CSV File Format

CSVIconThis document describes a standard CSV file format for exchanging tabular data using text files.

Header Row

The first row of the file must contain a header with the name of each column. the header follows the conventions below and the title of each column is considered a string and hence must be quoted.

The header row also determines the number of columns for every row in the reminder of the file. Should a row contain fewer or more columns than in the header – this is considered an error in the file.

Column Delimiter

Columns should be delimited by a pipe (| – 0x7C). This character is chosen because it is unlikely to occur in plain text and it makes it easy for a human to read the format and distinguish columns from each other.

Row Delimiter

Rows must be delimited by the Line Feed (LF – 0x0A) character. Note that this is not the default on Windows systems and old Macintosh machines. The reason LF is chosen is that this makes the files smaller (as compared with the Windows standard of CR+LF)

Data Type Representation

The subsections here describe details on how to represent common data types.

Representing Strings

String values should be quoted using double quotes (” – 0x22). For example, the following is correct:

“Year”|”Country”|”Value”

2010|”SE”|42

2011|”SE”|43

2010|”DK”|7

2011|”DK”|7

String Escape Sequences
If data contains quotes, LF or other reserved characters in text strings, the data itself should be escaped like this:

Character ASCII Description Escape Sequence
0x22 Double Quotes
| 0x7C Pipe |
LF 0x0A Line Feed n
0x5C Backslash \

Representing Numbers

Decimals should be separated with period (. – 0x2E). Thousand separators should not be used. Zero padding should not be used either.

Representing Date and Time

Date and time should be represented using the ISO 8601 and RFC 3339 format. For reference, the format is:

YYYY-MM-DDThh:mm:ss

Unless specified otherwise, times are assumed to be in UTC. Dates should use the Gregorian Calendar. Year should always include at least four digits.

See:

  • ISO 8601 WikiPedia entry on ISO 8601 (Since the ISO standard itself is behind a paywall)
  • RFC 3339 Describes time zone and year offsets
  • Gregorian Calendar A detailed description of the problems arising with dates before 1582.

Representing Countries

Data about countries should use the ISO-3166-1 alpha-2 country codes instead of the country name.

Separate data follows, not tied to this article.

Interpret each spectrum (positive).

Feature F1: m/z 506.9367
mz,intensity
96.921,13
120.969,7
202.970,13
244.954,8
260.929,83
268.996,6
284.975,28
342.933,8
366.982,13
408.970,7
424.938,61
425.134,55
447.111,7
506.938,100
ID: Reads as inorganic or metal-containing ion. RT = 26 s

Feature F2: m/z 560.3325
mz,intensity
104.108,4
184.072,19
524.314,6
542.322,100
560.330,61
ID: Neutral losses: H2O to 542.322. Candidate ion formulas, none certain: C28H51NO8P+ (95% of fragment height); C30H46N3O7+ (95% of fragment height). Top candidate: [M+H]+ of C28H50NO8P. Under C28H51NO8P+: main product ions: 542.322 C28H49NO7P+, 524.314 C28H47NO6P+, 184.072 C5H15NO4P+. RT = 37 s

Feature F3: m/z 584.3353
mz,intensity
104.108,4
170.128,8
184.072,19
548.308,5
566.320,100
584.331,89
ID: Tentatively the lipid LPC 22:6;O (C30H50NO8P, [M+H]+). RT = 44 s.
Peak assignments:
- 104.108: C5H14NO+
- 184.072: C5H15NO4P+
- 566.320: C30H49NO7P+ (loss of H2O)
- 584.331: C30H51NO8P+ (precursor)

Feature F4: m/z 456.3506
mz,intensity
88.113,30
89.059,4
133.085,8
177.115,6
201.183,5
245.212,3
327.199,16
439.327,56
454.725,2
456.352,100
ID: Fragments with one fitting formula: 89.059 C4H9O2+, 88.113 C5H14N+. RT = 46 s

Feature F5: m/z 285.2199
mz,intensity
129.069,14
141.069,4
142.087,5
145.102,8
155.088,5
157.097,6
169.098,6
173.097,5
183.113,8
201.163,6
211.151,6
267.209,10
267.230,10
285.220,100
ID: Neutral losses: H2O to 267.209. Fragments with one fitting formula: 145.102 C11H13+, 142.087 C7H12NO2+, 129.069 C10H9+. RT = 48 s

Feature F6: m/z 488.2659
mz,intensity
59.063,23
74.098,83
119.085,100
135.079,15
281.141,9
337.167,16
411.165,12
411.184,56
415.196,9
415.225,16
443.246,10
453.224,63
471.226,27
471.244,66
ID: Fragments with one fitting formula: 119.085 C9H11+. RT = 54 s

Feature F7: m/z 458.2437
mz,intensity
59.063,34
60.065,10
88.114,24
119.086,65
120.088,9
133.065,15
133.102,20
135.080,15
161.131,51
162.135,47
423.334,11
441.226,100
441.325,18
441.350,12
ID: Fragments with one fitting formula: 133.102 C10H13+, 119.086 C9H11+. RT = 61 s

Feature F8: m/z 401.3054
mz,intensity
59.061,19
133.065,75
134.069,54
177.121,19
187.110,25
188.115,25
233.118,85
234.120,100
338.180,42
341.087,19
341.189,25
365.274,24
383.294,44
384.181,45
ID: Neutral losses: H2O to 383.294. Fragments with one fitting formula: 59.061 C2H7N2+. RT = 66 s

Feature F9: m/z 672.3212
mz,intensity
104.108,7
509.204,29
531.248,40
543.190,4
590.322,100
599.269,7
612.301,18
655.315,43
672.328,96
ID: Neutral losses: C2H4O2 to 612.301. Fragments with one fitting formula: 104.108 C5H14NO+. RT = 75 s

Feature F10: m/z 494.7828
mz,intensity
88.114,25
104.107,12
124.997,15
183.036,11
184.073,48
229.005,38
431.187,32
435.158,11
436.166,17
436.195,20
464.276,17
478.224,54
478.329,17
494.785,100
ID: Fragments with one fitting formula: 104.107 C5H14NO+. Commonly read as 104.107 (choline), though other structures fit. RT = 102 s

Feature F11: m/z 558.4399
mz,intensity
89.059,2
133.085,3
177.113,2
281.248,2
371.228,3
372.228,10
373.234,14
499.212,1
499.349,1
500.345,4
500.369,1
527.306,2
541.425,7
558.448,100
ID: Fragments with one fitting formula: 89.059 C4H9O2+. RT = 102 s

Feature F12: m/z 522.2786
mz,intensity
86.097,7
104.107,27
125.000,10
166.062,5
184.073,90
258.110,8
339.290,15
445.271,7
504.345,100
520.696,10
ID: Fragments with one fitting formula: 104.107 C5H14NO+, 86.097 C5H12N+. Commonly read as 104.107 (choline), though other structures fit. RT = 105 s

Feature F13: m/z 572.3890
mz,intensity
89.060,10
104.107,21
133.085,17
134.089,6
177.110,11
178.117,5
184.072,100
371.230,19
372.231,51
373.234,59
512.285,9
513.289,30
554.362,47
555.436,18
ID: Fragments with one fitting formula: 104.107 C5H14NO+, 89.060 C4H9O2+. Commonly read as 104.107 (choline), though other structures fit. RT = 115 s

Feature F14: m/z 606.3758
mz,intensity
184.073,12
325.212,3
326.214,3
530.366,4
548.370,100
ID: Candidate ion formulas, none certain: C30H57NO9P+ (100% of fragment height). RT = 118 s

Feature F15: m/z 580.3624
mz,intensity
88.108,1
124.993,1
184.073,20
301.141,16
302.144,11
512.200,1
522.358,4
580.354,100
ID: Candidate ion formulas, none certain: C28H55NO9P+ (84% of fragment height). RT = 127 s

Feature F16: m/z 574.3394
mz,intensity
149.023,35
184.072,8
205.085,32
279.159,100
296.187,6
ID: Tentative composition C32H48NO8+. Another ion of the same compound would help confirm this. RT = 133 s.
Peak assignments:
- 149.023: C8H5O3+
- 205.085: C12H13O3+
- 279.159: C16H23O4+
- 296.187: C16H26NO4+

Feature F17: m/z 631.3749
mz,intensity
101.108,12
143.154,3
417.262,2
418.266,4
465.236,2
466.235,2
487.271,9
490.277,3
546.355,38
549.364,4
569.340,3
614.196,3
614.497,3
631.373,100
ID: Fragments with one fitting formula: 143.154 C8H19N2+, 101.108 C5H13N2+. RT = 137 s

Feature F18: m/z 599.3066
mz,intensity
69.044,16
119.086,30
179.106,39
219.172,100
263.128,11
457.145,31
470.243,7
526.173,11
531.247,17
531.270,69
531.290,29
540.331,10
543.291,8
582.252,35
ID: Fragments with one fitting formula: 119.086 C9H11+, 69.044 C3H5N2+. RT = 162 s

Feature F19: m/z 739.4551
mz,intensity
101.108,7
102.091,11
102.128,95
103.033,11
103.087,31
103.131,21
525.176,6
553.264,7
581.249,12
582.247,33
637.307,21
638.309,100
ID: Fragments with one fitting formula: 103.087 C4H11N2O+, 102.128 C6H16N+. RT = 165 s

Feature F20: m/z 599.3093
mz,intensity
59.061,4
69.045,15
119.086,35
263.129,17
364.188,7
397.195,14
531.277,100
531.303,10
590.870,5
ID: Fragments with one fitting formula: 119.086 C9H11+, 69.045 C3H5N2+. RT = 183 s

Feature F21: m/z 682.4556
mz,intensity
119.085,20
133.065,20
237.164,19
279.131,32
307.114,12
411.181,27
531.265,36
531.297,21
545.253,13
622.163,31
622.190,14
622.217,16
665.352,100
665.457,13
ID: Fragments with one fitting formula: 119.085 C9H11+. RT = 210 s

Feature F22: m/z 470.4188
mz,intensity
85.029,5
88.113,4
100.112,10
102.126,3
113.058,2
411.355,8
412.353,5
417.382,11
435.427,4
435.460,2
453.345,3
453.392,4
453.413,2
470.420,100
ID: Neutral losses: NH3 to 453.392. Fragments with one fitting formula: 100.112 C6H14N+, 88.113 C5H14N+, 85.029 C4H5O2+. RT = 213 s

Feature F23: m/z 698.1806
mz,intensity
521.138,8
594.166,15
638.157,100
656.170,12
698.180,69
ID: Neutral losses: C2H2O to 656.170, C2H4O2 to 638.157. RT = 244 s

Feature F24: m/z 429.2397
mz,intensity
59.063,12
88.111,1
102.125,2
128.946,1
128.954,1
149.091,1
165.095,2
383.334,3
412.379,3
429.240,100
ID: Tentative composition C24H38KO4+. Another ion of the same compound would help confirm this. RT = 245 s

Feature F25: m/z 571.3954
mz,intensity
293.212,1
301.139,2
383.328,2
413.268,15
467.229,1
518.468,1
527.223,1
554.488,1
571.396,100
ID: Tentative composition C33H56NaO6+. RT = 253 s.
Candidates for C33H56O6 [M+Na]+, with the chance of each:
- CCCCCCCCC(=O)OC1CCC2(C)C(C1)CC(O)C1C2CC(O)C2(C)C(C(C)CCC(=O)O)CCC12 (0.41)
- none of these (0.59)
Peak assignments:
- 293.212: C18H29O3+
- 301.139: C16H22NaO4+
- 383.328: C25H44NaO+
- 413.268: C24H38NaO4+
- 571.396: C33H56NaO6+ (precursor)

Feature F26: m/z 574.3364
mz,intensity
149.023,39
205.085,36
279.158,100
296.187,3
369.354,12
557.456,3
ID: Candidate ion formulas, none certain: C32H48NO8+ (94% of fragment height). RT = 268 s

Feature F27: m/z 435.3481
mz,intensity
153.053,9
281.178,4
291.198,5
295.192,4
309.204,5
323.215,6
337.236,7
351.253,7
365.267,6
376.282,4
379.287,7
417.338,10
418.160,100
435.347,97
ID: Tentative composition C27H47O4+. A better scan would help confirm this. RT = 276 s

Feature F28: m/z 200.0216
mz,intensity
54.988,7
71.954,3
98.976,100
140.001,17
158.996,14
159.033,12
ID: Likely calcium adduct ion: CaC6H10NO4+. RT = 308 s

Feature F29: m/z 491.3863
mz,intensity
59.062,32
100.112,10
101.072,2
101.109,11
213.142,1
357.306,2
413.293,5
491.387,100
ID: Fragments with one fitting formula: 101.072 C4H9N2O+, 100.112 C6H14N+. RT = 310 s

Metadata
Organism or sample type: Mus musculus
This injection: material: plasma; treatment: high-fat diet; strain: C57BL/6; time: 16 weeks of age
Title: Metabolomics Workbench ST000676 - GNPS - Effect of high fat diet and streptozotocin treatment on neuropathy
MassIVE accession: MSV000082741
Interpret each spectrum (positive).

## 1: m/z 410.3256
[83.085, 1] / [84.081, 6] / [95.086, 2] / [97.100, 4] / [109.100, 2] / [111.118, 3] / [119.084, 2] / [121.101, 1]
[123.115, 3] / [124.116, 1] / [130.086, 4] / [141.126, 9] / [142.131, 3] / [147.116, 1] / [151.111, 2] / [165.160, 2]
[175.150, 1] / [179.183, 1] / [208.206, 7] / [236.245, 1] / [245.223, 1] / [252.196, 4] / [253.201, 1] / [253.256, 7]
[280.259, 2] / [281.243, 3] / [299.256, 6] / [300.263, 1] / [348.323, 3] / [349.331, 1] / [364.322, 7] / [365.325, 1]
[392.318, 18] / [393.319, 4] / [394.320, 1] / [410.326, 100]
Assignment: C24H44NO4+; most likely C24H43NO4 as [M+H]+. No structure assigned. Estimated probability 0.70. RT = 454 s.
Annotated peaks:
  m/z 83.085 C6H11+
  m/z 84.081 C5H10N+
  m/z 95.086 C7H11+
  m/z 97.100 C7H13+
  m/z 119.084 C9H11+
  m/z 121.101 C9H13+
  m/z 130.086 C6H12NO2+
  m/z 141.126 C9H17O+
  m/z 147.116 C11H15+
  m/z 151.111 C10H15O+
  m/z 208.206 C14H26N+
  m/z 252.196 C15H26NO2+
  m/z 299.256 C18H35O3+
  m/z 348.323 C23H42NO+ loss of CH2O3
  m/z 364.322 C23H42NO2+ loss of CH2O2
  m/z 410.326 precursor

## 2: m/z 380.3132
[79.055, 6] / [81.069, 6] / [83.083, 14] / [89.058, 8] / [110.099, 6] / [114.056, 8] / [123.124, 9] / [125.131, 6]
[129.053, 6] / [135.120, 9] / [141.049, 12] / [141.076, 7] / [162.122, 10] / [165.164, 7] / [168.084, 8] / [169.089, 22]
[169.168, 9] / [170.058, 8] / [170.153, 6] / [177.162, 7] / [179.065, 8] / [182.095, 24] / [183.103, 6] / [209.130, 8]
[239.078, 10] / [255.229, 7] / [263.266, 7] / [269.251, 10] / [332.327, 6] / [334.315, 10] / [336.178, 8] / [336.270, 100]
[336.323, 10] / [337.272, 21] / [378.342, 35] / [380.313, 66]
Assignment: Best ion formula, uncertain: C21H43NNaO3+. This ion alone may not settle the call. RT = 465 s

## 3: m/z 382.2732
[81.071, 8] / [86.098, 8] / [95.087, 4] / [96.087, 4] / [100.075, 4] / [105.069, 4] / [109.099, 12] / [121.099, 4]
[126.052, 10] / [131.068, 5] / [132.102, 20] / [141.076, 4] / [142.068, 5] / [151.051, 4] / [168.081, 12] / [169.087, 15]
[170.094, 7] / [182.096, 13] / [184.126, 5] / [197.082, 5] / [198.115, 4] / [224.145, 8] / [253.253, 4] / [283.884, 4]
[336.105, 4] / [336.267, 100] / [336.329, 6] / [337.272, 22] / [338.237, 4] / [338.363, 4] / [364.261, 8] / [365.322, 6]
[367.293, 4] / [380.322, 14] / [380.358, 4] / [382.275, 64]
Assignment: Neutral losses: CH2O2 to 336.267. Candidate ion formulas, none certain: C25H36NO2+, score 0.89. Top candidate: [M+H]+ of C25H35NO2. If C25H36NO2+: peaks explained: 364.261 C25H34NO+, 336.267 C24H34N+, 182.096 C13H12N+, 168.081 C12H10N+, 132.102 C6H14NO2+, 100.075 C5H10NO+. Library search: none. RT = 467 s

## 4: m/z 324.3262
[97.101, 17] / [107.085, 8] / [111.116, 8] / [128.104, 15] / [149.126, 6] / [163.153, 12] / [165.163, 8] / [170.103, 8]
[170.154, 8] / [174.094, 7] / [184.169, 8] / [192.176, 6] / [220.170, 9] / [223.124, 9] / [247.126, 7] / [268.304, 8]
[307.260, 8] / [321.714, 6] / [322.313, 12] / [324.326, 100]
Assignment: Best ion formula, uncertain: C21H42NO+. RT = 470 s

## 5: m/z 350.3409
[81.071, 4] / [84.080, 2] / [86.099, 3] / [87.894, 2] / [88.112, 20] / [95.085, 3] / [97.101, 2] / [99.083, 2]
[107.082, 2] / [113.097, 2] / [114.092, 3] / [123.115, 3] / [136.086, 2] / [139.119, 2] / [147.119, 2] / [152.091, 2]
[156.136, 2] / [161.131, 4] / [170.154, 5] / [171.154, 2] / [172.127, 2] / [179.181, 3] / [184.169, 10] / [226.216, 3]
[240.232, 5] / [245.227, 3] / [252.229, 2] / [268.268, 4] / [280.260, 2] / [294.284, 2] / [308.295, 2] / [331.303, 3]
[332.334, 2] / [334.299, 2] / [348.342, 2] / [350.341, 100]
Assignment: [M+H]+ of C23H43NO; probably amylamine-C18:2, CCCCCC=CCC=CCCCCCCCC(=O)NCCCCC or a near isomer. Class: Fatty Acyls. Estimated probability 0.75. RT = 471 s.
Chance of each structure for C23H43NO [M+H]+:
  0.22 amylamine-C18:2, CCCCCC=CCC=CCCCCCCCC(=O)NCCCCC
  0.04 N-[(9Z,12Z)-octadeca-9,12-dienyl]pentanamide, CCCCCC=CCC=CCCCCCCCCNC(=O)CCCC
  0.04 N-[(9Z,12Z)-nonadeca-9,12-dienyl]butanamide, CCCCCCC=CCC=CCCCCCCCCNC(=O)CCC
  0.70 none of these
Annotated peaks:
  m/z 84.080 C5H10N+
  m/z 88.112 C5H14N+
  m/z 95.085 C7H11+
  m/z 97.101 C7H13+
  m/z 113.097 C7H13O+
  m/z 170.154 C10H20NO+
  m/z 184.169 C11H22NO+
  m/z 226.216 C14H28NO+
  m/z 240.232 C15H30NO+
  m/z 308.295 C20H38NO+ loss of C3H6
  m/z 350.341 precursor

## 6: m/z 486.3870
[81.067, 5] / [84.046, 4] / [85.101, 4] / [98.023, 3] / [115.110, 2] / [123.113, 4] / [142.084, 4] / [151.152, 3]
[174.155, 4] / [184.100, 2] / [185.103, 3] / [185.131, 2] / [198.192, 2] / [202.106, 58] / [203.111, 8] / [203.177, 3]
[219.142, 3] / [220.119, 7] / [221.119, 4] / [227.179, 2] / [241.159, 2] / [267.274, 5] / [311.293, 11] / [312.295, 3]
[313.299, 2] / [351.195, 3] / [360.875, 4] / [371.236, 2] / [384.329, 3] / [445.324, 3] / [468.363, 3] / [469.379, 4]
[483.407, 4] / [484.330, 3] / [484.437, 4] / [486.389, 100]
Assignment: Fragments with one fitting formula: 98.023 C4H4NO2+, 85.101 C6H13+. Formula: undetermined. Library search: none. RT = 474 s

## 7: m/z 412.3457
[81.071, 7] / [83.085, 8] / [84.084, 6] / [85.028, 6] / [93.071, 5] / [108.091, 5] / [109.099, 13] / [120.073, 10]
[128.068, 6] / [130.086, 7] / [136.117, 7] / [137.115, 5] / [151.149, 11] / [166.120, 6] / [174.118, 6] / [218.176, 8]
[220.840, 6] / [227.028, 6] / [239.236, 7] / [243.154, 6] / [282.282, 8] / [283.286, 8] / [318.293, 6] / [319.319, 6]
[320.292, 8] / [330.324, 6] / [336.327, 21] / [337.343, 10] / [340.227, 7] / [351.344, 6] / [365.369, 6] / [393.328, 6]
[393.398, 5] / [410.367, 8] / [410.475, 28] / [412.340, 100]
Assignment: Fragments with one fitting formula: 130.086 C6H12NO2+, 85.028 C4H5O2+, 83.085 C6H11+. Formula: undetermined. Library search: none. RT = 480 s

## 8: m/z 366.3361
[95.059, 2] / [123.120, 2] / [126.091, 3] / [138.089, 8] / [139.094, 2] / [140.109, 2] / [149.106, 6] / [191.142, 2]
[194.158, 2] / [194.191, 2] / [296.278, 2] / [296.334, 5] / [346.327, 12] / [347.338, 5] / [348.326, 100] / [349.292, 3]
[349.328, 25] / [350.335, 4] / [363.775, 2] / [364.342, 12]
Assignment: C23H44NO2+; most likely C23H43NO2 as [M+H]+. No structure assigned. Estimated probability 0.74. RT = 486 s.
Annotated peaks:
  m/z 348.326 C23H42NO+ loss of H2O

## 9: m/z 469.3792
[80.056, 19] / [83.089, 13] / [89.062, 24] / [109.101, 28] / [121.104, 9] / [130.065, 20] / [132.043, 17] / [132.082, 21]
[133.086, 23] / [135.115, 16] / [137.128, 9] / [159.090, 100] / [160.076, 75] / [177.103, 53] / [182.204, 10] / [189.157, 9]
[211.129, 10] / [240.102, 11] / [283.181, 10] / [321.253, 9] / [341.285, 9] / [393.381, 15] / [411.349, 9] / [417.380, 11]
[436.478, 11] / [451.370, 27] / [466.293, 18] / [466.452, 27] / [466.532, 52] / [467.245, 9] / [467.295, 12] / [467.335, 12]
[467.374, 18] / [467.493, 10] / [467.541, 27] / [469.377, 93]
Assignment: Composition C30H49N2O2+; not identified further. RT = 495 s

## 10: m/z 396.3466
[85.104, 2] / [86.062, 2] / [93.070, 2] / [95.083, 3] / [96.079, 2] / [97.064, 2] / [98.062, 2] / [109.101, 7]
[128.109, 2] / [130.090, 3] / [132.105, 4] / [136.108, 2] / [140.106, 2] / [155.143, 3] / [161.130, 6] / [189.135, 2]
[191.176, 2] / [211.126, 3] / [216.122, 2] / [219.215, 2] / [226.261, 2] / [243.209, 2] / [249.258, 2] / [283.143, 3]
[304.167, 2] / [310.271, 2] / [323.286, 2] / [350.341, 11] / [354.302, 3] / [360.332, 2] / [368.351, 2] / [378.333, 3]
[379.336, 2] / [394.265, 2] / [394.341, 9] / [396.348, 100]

See:

  • ISO-3166-1 WikiPedia entry on ISO 3166 (Since the ISO standard itself is behind a paywall)
  • ISO Countries CSV file with all ISO-3166-1 countries, formatted like described on this page.

Representing Currencies

Currencies should be represented using the ISO-4217 currency codes. Bit coins can be represented using the code BTC.

See:

Encoding

The entire file should be encoded with UTF-8. This is the most compact format that allows representation of unicode while remaining reasonably compatible with ASCII.

MIME Type

The MIME type of CSV files is text/csv.

See:

  • RFC 2048 – Details of MIME types
  • RFC 4180 – Defines that text/csv is the MIME type of CSV

  5Comments

  1. Dave Poole   •  

    There are a few useful standards
    IATA – Internaltion Air Transport Association (airline and airport codes)
    ICAO – International Civil Aviation Organisation (airline and airport codes)
    ACRISS Association of Car Rental Industry Systems Standards
    ISO5218 – Gender (0 = unknown, 1 = Male, 2 = Female, 9 = Not appliable, in other words a company which is a legal person)
    ISO639 – Languages
    SIC codes, NAIC codes.

    The problem I’ve hit trying to produce a unified set of DW dimensions is that a commonly used term has a lot of similar but not quite the same meanings and the reference sets don’t really have a simple mapping.

    Take cars as an example. Connecting the following is a nightmare.
    1. Cars for the purpose of renting a car
    2. Cars for the purpose of insuring a car
    3. Cars for the purpose of valuing a car.

    • Thomas Kejser   •     Author

      Hi Dave

      Thanks for those pointers. I will have a look at them. You are indeed right that it is often hard to consolidate customer data with standard. However, in the case of currencies, countries and languages – I think we are pretty safe 🙂

      The airport codes might come in quite handy too.

  2. Niels Brinch   •  

    I would love one standard for CSV files so thats a great idea. If we couldnhave one standard then it might as well be this one. However, of the last 30 CSV formats I’ve had to work with, none of them used pipe as delimiter. Most used semicolon.

    • Thomas Kejser   •     Author

      Hi Niels

      You are indeed right that there are several different variants of what a “CSV file” is. The reason I picked the pipe delimiter is:

      – This is the format that the dbgen utilities for TPC spits out
      – It’s unlikely to find a pipe in a text string, so even if you “forget” to quote the string, things should work fine
      – Pipe separated is visually very easy to read by a human too if the columns are of similar width

      I suppose the counter argument is that excel uses semi-colon as its default export format.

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